The residential designs of many cities in the world are perceived to be one of the many factors that influence the variance of fear of crime (Agody, 2010). The perception is squarely dependent on the attitude and reactions towards the environmental designs. In the article “The Relationship between Crime Prevention through Environmental Design and Fear of Crime” by Sakip, Johari, and Salleh, draws one’s attention to how built environment affects crime. The primary focus of the article is to determine the relationship of crime prevented through environmental design practices and crime prevented through environmental design perception in two distinct types of residence (Agody, 2010). These residential areas include the gated and the non-gated ones. The study was carried out in Putrajaya and Bandar Baru Bangi households in Malaysia (Agody, 2010), with the help of structured questionnaires and interviews, which were administered on a face-to-face basis. The study targeted the head of households to respond to the study questions.
In the spirit of this study, it was deduced that there was a distinct relationship between the crime prevented through environmental design practices and crime prevented through environmental design perception (Agody, 2010). Also, the research proved that the fear of crime was reduced by high crime prevention through environmental design practices. Further research is also encouraged in this area to give detailed approaches to addressing crime in both residential settings.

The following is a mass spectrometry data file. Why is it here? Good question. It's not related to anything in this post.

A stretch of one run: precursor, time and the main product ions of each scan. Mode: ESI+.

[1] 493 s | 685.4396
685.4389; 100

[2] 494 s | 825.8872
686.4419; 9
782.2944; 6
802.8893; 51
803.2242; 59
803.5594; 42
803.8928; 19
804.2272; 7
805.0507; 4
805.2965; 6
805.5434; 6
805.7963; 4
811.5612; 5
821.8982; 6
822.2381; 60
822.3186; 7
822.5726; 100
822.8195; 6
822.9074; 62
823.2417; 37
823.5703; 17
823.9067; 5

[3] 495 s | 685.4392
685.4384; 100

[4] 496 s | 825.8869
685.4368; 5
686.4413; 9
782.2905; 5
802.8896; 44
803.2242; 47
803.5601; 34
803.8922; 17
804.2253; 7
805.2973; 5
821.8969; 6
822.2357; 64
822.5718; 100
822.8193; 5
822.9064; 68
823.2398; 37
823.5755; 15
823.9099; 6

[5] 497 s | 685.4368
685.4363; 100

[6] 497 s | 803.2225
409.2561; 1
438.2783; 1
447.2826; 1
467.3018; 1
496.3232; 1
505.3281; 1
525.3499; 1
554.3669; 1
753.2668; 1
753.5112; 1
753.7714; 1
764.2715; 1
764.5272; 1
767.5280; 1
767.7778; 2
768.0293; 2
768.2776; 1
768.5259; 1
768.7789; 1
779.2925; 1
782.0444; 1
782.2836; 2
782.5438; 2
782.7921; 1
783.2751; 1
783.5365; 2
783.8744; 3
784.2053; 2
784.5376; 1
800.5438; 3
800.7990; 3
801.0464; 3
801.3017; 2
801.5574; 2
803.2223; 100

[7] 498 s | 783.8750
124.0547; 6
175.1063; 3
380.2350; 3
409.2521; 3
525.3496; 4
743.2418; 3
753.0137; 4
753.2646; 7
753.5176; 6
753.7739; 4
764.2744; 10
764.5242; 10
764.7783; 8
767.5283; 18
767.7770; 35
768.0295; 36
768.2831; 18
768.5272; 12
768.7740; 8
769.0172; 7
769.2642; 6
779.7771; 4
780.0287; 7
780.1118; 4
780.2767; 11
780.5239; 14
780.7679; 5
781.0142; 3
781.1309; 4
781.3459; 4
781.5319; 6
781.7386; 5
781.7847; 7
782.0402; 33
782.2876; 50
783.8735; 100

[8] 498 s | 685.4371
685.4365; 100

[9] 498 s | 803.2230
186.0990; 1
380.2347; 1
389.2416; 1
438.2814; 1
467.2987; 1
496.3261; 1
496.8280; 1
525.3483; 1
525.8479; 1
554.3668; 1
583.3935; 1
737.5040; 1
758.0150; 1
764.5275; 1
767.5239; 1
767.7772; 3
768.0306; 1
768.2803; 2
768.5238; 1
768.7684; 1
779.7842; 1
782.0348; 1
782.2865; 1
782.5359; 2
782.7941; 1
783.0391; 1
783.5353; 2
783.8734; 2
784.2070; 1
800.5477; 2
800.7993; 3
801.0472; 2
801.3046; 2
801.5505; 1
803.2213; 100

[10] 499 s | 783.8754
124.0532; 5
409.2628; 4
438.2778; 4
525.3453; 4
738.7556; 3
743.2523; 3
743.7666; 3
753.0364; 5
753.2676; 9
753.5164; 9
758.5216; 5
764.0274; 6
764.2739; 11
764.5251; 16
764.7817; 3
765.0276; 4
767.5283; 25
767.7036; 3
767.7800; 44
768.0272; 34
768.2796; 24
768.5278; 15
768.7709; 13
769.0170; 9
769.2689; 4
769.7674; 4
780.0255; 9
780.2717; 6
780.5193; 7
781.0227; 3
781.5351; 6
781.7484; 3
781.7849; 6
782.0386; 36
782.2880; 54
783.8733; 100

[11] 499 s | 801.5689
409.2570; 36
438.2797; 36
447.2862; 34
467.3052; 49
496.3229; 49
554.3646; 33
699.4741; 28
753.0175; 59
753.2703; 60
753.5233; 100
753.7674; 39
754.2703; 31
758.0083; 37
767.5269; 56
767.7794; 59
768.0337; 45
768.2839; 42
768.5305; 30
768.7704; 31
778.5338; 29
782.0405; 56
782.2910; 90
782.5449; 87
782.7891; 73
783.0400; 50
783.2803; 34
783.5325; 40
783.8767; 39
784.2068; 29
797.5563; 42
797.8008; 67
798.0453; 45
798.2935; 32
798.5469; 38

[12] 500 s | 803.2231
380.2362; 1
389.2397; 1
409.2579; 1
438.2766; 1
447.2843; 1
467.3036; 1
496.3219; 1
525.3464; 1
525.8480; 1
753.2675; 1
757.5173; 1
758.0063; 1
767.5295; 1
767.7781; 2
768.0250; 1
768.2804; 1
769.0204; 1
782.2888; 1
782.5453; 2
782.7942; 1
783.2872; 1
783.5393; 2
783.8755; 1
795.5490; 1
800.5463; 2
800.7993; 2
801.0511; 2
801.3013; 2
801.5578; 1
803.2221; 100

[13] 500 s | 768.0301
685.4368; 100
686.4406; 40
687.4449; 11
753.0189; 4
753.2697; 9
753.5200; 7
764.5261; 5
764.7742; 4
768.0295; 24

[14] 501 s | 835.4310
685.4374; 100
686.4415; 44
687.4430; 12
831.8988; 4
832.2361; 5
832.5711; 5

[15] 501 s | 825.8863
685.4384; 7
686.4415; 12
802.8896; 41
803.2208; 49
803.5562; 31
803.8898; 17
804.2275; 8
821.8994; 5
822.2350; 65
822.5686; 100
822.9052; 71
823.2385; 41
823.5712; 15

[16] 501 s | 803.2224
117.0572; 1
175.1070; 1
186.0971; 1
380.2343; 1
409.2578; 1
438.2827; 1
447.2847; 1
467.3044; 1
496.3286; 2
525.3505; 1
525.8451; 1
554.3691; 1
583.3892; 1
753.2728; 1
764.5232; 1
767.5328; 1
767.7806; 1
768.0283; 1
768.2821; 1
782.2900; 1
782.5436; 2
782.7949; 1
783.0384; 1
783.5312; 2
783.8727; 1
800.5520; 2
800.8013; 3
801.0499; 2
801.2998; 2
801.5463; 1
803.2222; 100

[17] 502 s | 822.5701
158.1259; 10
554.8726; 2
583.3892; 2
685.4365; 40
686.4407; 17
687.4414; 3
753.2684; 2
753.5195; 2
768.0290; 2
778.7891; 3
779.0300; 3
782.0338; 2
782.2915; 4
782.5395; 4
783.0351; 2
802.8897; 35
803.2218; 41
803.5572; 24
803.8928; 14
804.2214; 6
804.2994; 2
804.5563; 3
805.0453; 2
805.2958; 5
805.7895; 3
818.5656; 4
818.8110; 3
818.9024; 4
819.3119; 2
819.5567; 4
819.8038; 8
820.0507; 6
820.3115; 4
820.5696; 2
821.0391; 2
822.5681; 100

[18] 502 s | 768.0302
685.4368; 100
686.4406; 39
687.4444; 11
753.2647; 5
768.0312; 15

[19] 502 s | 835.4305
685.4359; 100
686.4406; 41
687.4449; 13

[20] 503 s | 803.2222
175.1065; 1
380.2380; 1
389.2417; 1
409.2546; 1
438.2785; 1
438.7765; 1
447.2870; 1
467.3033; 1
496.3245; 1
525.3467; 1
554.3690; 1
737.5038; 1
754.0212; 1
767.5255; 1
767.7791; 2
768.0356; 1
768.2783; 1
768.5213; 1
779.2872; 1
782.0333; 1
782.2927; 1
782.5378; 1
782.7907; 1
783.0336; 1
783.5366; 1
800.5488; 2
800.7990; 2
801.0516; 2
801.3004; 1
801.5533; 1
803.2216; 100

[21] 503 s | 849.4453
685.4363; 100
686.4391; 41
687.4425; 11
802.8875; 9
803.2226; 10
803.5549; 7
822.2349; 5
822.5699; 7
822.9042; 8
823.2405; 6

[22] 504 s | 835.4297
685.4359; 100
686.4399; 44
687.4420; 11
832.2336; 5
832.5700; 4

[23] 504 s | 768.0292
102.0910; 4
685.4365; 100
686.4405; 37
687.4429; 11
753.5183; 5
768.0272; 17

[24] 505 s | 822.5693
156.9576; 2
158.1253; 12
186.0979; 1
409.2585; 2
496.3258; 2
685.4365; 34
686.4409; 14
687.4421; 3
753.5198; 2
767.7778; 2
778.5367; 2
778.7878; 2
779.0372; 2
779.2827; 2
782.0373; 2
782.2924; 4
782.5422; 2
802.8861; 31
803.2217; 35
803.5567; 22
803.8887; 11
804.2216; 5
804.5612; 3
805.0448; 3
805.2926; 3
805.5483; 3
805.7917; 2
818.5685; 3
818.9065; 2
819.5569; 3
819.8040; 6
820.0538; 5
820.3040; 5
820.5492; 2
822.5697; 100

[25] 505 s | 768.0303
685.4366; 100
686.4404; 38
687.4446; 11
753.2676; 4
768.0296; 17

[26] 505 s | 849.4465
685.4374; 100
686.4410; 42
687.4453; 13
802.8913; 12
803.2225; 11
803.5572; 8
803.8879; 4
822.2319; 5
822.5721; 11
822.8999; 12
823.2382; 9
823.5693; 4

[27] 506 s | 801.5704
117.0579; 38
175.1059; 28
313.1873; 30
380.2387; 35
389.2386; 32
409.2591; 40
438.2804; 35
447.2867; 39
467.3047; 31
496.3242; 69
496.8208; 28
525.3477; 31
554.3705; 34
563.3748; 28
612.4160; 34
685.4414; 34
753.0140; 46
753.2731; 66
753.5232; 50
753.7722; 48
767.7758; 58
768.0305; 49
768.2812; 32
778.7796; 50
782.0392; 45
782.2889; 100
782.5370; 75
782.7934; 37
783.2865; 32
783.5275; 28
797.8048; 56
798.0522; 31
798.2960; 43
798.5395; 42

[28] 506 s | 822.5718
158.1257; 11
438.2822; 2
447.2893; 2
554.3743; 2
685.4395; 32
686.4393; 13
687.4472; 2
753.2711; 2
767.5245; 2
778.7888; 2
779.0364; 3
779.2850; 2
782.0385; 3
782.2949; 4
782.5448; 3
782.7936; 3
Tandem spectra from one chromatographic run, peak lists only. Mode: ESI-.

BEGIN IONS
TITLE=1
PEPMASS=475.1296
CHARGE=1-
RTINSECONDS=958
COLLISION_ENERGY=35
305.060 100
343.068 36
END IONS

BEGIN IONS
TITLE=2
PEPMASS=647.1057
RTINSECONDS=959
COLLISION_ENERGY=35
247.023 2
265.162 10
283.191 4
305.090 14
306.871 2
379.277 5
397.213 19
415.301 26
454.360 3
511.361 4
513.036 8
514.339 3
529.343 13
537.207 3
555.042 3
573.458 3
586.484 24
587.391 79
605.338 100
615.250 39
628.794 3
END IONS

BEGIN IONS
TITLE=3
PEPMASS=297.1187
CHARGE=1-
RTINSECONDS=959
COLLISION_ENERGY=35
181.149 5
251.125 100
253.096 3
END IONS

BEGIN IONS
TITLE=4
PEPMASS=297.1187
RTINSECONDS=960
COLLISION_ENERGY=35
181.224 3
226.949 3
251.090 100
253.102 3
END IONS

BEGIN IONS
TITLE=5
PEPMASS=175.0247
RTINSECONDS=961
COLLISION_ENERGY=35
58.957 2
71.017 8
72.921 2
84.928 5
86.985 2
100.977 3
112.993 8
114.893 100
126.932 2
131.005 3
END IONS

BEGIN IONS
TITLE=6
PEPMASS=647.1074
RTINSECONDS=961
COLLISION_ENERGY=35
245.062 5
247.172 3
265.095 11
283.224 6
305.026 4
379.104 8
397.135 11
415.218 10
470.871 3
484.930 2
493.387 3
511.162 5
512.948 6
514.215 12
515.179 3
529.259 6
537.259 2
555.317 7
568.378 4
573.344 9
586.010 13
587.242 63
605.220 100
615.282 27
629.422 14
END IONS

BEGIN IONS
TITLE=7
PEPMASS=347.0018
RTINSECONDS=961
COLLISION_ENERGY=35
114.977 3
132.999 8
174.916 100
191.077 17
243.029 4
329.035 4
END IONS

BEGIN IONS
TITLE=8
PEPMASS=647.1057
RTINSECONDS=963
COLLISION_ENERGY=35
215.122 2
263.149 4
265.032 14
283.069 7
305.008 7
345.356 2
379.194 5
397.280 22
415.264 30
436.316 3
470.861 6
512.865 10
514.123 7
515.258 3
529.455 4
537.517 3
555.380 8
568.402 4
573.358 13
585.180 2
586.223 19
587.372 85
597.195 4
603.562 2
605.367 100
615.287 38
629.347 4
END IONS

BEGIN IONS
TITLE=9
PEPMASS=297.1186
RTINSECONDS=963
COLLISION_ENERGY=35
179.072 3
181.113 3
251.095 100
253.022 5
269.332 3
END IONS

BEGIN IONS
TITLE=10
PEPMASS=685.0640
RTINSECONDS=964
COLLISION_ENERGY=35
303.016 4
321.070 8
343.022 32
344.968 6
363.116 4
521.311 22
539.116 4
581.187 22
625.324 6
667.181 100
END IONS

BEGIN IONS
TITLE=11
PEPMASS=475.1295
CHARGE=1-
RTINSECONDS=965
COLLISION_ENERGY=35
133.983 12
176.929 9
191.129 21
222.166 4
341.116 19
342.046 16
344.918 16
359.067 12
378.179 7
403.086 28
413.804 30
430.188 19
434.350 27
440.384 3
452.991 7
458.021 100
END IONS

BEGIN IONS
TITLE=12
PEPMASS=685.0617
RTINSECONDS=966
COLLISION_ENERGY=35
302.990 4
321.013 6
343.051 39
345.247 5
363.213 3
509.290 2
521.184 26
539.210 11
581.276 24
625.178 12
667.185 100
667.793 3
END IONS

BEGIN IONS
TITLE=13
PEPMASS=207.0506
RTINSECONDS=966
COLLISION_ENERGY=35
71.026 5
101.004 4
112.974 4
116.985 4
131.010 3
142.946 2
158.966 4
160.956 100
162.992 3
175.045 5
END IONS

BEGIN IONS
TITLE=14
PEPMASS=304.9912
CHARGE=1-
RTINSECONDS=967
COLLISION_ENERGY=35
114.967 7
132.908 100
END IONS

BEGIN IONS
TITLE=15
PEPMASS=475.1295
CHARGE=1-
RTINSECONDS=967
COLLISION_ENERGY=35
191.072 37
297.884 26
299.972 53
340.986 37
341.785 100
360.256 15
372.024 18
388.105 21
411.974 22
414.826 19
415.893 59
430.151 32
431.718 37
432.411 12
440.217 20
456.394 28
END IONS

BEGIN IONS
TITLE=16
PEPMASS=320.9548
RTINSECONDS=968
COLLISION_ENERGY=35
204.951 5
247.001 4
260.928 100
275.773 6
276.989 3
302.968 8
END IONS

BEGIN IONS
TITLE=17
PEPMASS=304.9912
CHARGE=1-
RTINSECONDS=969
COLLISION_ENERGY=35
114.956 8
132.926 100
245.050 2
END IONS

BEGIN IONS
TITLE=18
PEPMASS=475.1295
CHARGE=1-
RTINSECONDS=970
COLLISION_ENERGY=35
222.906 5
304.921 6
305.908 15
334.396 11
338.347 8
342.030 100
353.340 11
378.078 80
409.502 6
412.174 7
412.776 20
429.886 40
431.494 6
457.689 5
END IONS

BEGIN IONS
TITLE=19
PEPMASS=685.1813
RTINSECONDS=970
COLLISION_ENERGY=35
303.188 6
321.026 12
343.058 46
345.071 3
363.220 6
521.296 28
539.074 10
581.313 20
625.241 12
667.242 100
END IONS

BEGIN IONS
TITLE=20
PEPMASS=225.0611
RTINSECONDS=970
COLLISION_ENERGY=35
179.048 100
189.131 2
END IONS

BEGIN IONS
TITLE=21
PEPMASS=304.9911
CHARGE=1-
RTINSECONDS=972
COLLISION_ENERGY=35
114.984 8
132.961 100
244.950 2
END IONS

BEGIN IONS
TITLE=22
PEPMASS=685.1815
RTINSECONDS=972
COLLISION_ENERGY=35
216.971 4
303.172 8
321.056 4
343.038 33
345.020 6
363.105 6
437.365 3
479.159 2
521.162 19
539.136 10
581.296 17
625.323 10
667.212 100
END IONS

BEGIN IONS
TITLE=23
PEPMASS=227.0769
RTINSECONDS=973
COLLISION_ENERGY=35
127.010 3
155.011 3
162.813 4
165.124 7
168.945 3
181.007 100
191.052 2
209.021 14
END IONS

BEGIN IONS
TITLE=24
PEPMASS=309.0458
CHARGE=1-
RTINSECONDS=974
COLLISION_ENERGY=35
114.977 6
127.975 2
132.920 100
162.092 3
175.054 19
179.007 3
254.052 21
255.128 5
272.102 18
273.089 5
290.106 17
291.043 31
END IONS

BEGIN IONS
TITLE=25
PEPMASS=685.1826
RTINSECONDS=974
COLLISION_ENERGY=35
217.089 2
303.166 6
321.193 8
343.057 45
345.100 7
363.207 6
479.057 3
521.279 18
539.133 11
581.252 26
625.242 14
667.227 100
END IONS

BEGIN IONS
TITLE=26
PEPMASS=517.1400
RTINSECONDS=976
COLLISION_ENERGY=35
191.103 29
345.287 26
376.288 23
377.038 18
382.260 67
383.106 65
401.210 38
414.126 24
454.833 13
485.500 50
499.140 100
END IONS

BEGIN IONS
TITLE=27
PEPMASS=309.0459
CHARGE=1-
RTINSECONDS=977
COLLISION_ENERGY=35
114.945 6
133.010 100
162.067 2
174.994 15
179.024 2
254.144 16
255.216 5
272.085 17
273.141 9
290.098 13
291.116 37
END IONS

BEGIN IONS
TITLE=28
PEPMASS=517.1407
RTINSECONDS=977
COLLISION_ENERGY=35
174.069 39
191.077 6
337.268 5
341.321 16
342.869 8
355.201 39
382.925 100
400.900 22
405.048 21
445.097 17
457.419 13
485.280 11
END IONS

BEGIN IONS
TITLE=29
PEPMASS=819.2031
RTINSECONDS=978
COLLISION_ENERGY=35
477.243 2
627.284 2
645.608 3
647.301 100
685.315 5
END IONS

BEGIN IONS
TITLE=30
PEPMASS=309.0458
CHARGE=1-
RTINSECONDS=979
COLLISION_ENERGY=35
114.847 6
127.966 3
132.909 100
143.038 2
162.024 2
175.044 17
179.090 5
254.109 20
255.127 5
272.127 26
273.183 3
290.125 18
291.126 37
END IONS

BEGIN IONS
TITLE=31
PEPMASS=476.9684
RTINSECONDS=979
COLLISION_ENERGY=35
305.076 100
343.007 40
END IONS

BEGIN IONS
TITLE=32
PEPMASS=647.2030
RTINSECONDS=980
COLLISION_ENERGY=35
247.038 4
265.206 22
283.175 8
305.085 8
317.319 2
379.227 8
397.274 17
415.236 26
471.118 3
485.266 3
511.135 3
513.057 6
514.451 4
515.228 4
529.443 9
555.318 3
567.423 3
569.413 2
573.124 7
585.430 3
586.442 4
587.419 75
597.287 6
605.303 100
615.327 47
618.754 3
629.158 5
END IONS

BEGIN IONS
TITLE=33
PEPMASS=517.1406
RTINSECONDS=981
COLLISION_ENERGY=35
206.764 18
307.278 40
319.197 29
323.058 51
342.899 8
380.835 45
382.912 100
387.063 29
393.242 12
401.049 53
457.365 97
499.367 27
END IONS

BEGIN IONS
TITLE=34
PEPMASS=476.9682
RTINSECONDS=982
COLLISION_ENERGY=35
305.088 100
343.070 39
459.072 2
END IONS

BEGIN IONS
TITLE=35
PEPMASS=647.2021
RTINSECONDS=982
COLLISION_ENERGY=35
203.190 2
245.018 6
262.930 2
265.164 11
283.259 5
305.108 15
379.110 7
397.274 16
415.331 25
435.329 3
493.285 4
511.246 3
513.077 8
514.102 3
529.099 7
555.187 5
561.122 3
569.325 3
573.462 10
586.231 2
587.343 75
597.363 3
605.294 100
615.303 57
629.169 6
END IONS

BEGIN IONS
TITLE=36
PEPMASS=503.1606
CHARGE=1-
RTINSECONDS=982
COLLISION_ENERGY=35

According to Cozen et al., (2001) many studies have proven that the design of residential areas significantly impacts on criminal behavior. Most of these areas that are non-gated and never patrolled are more likely to become targets for criminals when compared to the gated ones. When forming a better control, urban authorities should enact strict measures in ensuring residential areas are gated to reduce the likelihood of crime occurring and also influence criminals perception.